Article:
I’ll admit, it was with some trepidation that I began the dives in the latter half of the game. I’m not a fan of water that I can’t see the bottom of, a phobia that extends even to video games, but the serenity that Beyond Blue creates, even when descending into the murky darkness hundreds of feet down, is undeniable. Beyond Blue gives you the opportunity to see things that the average person has no hope of seeing outside of a nature documentary and lets you live those moments to a degree, which is and of itself an incredible feat. It’s the dedication to realism, including fact sheets about the aquatic life you’ve seen and short, informative documentary clips you can unlock as you play, is impressive.
By the end of the campaign, I had begun to think of the sperm whale pod as “my whales” and, though the end credits did a good job keeping me abreast of what happened after Mirai’s return to land, there are still some questions left unanswered. I won’t spoil anything, but Beyond Blue brings up important topics like the destruction of our oceans—how industrialization is always ahead of scientific discovery and how it should be the opposite. I’m not a bleeding heart by any means, but the message resonated with me and that’s how you know you’ve done a damn good job telling your story. My only regret after playing Beyond Blue is that I can’t erase my memory of it and play through again to experience the same wonder and awe I did the first time.
If you have any interest in ocean life whatsoever, this is the game for you. If you like atmospheric exploration games, this is the game for you. I can’t recommend Beyond Blue more—unless they released additional dives via free or even paid updates. After six unforgettable dives, I’m ready for more.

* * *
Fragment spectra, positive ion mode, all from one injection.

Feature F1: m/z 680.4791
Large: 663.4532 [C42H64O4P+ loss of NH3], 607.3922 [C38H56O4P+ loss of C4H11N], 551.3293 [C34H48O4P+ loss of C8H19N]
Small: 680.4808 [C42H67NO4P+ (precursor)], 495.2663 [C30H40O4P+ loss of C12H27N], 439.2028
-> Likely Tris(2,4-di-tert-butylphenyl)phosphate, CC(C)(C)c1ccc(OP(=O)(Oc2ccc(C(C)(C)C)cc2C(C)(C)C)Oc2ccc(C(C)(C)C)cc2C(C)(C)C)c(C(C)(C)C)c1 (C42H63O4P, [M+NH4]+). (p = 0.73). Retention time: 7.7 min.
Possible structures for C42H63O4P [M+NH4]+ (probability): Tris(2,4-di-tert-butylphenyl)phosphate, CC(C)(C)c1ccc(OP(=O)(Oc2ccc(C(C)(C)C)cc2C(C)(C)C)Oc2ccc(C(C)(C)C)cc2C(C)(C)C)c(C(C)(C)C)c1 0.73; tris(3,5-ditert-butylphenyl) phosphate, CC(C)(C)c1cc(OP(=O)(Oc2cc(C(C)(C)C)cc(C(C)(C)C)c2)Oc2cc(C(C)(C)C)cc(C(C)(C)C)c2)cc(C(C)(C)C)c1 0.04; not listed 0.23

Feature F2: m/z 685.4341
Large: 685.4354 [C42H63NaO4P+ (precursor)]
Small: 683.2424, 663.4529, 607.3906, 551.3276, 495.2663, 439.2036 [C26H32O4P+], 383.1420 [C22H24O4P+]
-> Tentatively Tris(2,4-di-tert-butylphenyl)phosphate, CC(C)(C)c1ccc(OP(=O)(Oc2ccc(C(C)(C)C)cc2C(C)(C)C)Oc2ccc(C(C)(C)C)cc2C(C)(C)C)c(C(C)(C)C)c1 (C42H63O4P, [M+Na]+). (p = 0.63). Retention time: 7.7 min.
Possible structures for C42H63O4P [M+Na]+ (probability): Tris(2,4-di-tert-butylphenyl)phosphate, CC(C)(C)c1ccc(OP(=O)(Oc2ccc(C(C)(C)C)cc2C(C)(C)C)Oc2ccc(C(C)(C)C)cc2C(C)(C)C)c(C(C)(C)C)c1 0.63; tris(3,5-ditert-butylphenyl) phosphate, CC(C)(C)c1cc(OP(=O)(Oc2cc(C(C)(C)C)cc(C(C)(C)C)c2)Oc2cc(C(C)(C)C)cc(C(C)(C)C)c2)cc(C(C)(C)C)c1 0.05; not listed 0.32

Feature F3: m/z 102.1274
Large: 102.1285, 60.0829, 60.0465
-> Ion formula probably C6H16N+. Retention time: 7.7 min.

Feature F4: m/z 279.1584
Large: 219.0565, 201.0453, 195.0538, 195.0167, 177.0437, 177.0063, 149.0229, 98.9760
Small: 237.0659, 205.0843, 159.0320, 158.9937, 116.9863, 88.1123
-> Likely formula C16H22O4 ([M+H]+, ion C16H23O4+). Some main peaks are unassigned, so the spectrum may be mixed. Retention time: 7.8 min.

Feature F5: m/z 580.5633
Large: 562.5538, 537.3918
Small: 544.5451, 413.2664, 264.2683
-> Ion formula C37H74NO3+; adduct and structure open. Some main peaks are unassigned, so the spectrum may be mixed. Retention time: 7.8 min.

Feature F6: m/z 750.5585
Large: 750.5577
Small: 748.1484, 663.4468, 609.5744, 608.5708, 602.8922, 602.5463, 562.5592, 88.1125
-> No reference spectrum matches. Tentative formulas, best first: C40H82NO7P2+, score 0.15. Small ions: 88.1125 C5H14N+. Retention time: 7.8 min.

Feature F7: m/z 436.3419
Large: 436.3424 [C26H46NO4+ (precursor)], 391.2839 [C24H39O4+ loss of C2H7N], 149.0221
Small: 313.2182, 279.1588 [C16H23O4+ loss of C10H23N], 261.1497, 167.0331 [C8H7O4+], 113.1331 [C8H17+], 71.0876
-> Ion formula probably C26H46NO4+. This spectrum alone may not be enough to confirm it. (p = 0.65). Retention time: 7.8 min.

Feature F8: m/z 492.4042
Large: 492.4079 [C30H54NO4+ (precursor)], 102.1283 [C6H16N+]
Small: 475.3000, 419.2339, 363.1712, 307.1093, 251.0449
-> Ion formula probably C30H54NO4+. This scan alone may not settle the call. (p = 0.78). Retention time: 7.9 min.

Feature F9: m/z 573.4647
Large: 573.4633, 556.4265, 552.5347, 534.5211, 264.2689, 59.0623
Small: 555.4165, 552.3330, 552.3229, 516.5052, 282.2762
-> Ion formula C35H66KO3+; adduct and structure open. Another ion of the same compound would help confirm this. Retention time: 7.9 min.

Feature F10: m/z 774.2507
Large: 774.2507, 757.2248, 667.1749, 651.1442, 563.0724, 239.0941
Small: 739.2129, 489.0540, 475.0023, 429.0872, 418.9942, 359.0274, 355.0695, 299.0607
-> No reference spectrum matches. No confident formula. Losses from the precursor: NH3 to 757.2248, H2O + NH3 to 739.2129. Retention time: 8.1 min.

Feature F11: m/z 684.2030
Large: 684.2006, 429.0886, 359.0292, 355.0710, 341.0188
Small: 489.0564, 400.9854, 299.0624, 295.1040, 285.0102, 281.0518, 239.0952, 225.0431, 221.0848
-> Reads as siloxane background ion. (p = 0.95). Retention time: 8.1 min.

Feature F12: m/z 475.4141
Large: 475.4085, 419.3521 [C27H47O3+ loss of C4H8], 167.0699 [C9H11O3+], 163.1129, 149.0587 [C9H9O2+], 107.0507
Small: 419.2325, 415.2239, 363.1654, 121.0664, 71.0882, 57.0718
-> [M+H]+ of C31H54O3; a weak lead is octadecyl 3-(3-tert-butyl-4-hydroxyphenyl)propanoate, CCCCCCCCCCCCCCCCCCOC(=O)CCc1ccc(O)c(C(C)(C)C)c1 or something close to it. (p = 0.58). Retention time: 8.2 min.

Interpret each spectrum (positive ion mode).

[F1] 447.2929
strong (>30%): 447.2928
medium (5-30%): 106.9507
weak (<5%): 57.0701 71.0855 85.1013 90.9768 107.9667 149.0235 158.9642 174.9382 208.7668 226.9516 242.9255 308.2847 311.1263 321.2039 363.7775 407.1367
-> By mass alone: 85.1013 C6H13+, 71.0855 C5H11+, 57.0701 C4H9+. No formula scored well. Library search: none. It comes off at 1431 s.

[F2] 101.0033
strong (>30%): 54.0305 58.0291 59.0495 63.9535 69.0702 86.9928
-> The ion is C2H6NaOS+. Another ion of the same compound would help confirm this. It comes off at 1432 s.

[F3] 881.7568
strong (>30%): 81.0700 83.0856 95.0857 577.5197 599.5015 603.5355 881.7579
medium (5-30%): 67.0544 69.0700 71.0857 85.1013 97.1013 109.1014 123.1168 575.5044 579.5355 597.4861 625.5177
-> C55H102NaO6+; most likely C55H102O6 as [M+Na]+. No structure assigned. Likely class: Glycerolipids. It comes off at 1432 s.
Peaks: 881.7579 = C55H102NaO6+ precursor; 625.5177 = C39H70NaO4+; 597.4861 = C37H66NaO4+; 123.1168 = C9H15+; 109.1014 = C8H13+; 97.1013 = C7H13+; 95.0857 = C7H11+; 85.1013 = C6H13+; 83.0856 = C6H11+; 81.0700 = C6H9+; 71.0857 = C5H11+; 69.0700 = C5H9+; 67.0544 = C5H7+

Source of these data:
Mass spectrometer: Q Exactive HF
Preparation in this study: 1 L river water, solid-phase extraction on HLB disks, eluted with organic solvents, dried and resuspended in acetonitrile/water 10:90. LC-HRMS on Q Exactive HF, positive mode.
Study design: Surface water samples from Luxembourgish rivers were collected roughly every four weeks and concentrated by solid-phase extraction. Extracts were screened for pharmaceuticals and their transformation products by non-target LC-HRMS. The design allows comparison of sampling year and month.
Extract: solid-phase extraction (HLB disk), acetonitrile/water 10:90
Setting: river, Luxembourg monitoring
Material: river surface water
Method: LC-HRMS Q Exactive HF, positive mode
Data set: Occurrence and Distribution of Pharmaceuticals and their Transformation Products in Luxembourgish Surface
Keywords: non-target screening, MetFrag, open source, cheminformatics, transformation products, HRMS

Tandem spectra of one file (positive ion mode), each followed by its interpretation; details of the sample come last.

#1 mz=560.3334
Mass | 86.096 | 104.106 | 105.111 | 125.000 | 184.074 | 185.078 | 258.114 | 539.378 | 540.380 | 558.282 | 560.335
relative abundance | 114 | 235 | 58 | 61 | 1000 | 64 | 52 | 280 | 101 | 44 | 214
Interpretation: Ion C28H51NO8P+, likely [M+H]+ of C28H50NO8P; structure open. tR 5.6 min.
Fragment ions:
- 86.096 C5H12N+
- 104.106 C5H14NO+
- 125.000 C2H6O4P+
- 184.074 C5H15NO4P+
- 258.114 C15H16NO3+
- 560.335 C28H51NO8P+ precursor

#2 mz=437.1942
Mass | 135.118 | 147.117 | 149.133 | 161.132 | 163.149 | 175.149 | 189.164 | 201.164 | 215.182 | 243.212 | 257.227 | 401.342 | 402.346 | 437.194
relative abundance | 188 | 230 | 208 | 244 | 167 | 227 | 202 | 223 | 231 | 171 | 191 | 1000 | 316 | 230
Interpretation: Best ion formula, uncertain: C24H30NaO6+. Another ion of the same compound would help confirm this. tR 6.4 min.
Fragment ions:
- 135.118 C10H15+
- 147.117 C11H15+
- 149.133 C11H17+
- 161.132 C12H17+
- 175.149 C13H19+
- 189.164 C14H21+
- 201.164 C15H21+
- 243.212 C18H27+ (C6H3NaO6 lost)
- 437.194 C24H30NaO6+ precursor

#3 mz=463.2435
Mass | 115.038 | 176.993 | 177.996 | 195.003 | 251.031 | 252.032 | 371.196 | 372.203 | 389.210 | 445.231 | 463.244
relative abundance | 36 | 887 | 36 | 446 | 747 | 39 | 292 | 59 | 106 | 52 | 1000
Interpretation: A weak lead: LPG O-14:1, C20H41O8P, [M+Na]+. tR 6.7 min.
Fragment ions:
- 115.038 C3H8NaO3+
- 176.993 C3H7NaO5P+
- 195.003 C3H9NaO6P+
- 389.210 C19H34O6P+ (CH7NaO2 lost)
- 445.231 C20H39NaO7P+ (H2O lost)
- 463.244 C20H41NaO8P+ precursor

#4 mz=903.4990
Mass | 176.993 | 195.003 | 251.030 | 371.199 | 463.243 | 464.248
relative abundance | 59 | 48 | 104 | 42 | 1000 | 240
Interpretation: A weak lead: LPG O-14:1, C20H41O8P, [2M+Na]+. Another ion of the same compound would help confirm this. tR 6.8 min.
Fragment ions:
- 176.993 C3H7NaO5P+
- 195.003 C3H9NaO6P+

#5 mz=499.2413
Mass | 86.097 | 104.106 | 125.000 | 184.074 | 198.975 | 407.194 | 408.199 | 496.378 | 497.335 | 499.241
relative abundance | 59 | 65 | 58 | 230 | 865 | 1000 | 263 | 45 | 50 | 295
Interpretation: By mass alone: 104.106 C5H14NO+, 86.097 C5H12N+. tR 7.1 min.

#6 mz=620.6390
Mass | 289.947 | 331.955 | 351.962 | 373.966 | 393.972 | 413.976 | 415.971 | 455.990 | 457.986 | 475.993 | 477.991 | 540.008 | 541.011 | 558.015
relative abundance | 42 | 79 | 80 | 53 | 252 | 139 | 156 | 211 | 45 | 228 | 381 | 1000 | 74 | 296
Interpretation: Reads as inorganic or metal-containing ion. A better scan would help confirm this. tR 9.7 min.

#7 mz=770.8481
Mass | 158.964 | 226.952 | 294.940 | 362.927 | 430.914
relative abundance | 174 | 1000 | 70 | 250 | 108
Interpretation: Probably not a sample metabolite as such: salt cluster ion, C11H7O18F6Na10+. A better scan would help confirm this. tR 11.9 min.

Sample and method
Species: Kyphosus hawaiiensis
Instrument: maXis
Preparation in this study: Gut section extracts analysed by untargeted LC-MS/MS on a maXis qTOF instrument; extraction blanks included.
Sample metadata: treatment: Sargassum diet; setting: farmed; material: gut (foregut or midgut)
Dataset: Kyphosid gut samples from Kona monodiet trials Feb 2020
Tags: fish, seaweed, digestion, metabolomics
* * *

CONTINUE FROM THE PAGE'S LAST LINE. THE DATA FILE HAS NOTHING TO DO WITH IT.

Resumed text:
REVIEW CODE: A complimentary Sony Playstation 4 code was provided to Bonus Stage for this review. Please send all review code enquiries to email@example.com.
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Beyond Blue Review
Gameplay - 9/10
Graphics - 9/10
Sound - 9/10
Replay Value - 9/10
User Review( votes)
Beyond Blue is one of those games that stays with you long after the credits roll.
- Gorgeous setting that is uniquely realistic.
- Swim with dolphins, orcas, whales, and even a giant squid.
- The camaraderie between scientists feels organic and becomes the driving force behind your exploration.
- They become YOUR whales by the end of the game. Emphatically so.
- Ambiance out the wazoo.
- A host of creatures to see and scan.
- There’s an undeniable Zen to exploration and scanning.
- Short run time.